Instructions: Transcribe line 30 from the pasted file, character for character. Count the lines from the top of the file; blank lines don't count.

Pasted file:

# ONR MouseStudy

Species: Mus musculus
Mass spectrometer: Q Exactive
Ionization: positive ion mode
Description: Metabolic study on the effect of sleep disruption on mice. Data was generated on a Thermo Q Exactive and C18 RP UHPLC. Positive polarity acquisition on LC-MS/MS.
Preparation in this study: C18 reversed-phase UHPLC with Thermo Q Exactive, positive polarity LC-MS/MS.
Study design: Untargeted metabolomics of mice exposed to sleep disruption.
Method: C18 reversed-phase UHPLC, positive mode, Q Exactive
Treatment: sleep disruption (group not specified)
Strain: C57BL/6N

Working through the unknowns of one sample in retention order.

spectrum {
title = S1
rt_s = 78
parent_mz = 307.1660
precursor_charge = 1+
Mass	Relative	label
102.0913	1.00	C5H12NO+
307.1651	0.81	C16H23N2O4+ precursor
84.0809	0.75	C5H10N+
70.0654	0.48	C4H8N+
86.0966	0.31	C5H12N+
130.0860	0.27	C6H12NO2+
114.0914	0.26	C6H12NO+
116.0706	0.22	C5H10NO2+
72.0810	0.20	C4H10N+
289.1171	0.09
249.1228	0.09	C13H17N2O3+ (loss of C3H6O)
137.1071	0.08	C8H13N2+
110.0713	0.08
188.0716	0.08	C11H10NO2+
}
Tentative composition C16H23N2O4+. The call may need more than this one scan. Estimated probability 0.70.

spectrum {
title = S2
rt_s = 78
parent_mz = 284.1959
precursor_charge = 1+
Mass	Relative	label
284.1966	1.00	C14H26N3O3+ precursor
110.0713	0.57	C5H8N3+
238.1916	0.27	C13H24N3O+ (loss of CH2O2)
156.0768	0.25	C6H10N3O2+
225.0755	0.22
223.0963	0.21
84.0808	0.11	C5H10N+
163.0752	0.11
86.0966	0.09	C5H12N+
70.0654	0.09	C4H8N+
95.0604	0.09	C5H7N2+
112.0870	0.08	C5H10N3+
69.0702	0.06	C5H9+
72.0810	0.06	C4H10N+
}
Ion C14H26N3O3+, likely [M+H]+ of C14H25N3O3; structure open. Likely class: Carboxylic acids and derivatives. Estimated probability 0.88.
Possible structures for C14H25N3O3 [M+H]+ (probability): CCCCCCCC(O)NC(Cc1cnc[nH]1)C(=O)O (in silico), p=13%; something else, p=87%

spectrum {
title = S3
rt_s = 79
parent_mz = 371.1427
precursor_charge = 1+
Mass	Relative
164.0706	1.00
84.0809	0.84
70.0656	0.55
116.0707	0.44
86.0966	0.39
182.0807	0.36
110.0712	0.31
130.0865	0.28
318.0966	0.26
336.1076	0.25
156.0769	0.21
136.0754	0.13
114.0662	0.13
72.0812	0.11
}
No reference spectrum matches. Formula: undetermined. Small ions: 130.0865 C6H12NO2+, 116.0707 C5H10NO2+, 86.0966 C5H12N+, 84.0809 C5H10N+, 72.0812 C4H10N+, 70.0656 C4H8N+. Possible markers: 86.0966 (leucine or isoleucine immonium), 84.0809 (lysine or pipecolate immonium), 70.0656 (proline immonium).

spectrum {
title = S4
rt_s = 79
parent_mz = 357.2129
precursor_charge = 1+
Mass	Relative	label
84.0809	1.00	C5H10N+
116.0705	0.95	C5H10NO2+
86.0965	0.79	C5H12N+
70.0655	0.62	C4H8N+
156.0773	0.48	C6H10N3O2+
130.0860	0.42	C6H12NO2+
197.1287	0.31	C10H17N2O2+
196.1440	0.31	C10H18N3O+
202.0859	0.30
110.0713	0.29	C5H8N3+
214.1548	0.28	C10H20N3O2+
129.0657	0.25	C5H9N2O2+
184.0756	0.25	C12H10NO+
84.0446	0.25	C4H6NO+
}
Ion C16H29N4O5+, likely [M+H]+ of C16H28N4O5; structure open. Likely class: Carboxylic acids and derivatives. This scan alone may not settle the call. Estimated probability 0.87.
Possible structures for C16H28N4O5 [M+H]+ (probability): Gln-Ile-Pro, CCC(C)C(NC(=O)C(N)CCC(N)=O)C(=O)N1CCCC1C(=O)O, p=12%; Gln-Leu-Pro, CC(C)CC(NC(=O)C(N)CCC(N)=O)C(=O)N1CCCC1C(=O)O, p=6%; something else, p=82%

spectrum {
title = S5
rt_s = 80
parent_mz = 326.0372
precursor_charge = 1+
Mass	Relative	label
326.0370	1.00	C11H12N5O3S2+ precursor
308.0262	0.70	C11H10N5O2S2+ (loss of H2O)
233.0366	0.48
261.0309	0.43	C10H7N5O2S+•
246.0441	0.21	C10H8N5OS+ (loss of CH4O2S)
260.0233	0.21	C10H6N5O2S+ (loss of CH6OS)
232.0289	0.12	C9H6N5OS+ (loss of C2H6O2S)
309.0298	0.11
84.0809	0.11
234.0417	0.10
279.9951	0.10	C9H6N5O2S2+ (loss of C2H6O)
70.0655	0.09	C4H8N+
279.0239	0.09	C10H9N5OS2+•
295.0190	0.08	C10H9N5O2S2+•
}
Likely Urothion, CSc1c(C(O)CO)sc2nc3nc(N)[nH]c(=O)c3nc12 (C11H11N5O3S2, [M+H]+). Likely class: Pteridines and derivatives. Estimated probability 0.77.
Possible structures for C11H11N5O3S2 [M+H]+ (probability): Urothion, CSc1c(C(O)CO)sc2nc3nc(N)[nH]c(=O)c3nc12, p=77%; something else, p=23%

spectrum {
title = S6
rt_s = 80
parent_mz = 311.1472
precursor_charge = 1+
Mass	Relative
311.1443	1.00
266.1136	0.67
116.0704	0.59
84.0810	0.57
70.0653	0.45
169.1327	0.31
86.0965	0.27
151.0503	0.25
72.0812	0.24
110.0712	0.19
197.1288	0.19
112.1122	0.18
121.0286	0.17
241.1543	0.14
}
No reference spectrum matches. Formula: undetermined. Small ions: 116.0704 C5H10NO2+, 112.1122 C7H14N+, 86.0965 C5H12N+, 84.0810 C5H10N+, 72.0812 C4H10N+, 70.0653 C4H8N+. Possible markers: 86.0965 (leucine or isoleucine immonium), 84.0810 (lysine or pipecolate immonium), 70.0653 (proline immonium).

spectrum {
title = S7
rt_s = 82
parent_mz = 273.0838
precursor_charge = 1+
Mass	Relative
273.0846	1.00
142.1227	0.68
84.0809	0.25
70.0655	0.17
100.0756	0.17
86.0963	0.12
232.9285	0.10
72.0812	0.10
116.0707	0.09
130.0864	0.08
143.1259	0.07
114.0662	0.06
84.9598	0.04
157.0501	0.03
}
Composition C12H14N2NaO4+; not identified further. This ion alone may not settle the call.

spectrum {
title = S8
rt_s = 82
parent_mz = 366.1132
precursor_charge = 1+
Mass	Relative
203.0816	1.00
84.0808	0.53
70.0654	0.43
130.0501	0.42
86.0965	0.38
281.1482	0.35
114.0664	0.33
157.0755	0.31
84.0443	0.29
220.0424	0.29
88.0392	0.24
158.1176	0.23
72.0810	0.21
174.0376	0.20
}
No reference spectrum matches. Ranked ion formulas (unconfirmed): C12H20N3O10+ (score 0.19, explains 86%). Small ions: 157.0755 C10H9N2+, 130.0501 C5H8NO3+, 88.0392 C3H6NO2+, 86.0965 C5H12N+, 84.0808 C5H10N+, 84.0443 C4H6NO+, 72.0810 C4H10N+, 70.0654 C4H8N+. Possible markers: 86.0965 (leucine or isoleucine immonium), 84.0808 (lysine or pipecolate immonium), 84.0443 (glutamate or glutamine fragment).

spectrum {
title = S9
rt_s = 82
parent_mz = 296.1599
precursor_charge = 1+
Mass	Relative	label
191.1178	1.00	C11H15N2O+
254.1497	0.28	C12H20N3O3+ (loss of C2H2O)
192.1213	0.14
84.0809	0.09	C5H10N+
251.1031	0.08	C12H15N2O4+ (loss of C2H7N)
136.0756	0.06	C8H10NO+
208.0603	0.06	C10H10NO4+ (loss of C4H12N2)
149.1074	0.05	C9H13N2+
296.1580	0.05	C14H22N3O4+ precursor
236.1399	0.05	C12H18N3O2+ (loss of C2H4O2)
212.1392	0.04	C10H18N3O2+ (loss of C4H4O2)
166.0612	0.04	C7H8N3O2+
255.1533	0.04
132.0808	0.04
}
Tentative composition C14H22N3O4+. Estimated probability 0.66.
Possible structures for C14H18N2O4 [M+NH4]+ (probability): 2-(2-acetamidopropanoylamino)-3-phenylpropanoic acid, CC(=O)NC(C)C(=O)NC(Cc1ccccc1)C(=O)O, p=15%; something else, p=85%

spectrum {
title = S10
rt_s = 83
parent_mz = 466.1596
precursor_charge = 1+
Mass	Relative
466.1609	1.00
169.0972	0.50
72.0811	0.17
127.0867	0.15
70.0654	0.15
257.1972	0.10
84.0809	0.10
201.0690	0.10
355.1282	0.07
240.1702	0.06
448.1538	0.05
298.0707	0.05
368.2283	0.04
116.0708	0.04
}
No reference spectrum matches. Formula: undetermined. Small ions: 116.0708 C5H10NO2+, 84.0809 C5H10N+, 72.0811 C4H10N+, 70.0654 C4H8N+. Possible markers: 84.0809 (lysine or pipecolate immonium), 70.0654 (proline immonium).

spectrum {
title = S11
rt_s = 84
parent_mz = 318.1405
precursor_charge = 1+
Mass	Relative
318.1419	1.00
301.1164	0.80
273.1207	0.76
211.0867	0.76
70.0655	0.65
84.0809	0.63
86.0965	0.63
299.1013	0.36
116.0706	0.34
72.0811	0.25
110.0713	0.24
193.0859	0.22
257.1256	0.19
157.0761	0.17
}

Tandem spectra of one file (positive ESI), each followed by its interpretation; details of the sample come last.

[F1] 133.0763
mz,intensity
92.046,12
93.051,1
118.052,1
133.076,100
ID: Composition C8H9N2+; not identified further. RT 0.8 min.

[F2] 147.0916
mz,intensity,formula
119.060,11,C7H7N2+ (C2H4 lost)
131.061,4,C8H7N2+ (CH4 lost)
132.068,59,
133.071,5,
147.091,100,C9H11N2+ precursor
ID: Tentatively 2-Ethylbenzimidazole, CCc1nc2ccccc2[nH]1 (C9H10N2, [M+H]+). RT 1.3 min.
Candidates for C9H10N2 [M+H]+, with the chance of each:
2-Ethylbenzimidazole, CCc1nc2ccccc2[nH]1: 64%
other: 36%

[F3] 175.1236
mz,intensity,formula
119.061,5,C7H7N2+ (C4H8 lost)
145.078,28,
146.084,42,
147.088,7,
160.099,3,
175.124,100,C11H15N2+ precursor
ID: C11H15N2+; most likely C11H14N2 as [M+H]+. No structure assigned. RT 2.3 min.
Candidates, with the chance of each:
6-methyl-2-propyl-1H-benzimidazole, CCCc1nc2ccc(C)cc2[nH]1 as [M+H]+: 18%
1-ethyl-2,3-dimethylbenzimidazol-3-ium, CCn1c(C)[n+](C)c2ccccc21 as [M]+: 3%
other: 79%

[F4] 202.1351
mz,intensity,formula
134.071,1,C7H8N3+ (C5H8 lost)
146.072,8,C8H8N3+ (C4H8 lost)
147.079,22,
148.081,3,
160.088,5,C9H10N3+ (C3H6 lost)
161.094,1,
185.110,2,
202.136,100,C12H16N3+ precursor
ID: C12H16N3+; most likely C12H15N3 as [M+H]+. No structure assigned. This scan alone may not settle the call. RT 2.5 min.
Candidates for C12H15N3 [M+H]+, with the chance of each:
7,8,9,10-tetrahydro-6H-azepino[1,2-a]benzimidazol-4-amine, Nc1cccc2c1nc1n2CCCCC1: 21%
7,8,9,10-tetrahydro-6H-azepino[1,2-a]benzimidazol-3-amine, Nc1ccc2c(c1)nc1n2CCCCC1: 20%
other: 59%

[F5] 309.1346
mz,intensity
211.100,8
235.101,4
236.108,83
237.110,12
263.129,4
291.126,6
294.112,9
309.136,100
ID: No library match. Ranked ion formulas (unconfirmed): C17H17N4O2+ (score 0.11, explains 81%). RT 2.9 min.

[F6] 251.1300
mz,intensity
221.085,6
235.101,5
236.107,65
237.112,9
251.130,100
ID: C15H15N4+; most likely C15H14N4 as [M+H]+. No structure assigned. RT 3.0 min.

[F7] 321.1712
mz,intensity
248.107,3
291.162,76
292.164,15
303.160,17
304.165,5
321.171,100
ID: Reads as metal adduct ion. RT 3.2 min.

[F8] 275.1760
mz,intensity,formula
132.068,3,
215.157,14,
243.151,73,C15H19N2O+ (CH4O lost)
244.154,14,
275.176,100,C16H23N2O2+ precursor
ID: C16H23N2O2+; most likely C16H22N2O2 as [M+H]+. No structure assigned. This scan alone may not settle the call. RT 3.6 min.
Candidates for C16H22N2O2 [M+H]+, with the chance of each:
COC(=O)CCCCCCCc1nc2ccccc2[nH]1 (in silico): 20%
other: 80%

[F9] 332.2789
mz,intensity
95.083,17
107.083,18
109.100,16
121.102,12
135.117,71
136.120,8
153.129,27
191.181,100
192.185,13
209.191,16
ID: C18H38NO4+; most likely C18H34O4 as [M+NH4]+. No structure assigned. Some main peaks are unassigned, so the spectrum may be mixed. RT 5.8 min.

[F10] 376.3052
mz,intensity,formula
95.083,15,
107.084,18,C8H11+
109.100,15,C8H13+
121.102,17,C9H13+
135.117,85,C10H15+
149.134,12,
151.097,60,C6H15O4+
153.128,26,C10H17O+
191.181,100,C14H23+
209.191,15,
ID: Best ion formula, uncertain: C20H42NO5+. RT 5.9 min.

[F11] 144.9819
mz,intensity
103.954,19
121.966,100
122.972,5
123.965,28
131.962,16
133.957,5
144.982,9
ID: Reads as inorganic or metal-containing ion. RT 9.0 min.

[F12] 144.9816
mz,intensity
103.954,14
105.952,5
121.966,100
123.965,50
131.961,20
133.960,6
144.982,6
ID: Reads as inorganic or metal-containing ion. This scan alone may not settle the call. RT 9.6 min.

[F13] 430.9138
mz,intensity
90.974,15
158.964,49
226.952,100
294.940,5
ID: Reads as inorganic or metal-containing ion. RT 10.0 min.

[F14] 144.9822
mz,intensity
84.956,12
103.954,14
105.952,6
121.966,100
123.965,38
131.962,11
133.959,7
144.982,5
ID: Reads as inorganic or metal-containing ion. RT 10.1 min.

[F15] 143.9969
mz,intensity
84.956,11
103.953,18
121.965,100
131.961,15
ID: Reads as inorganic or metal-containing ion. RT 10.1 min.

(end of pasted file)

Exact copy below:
110.0713	0.08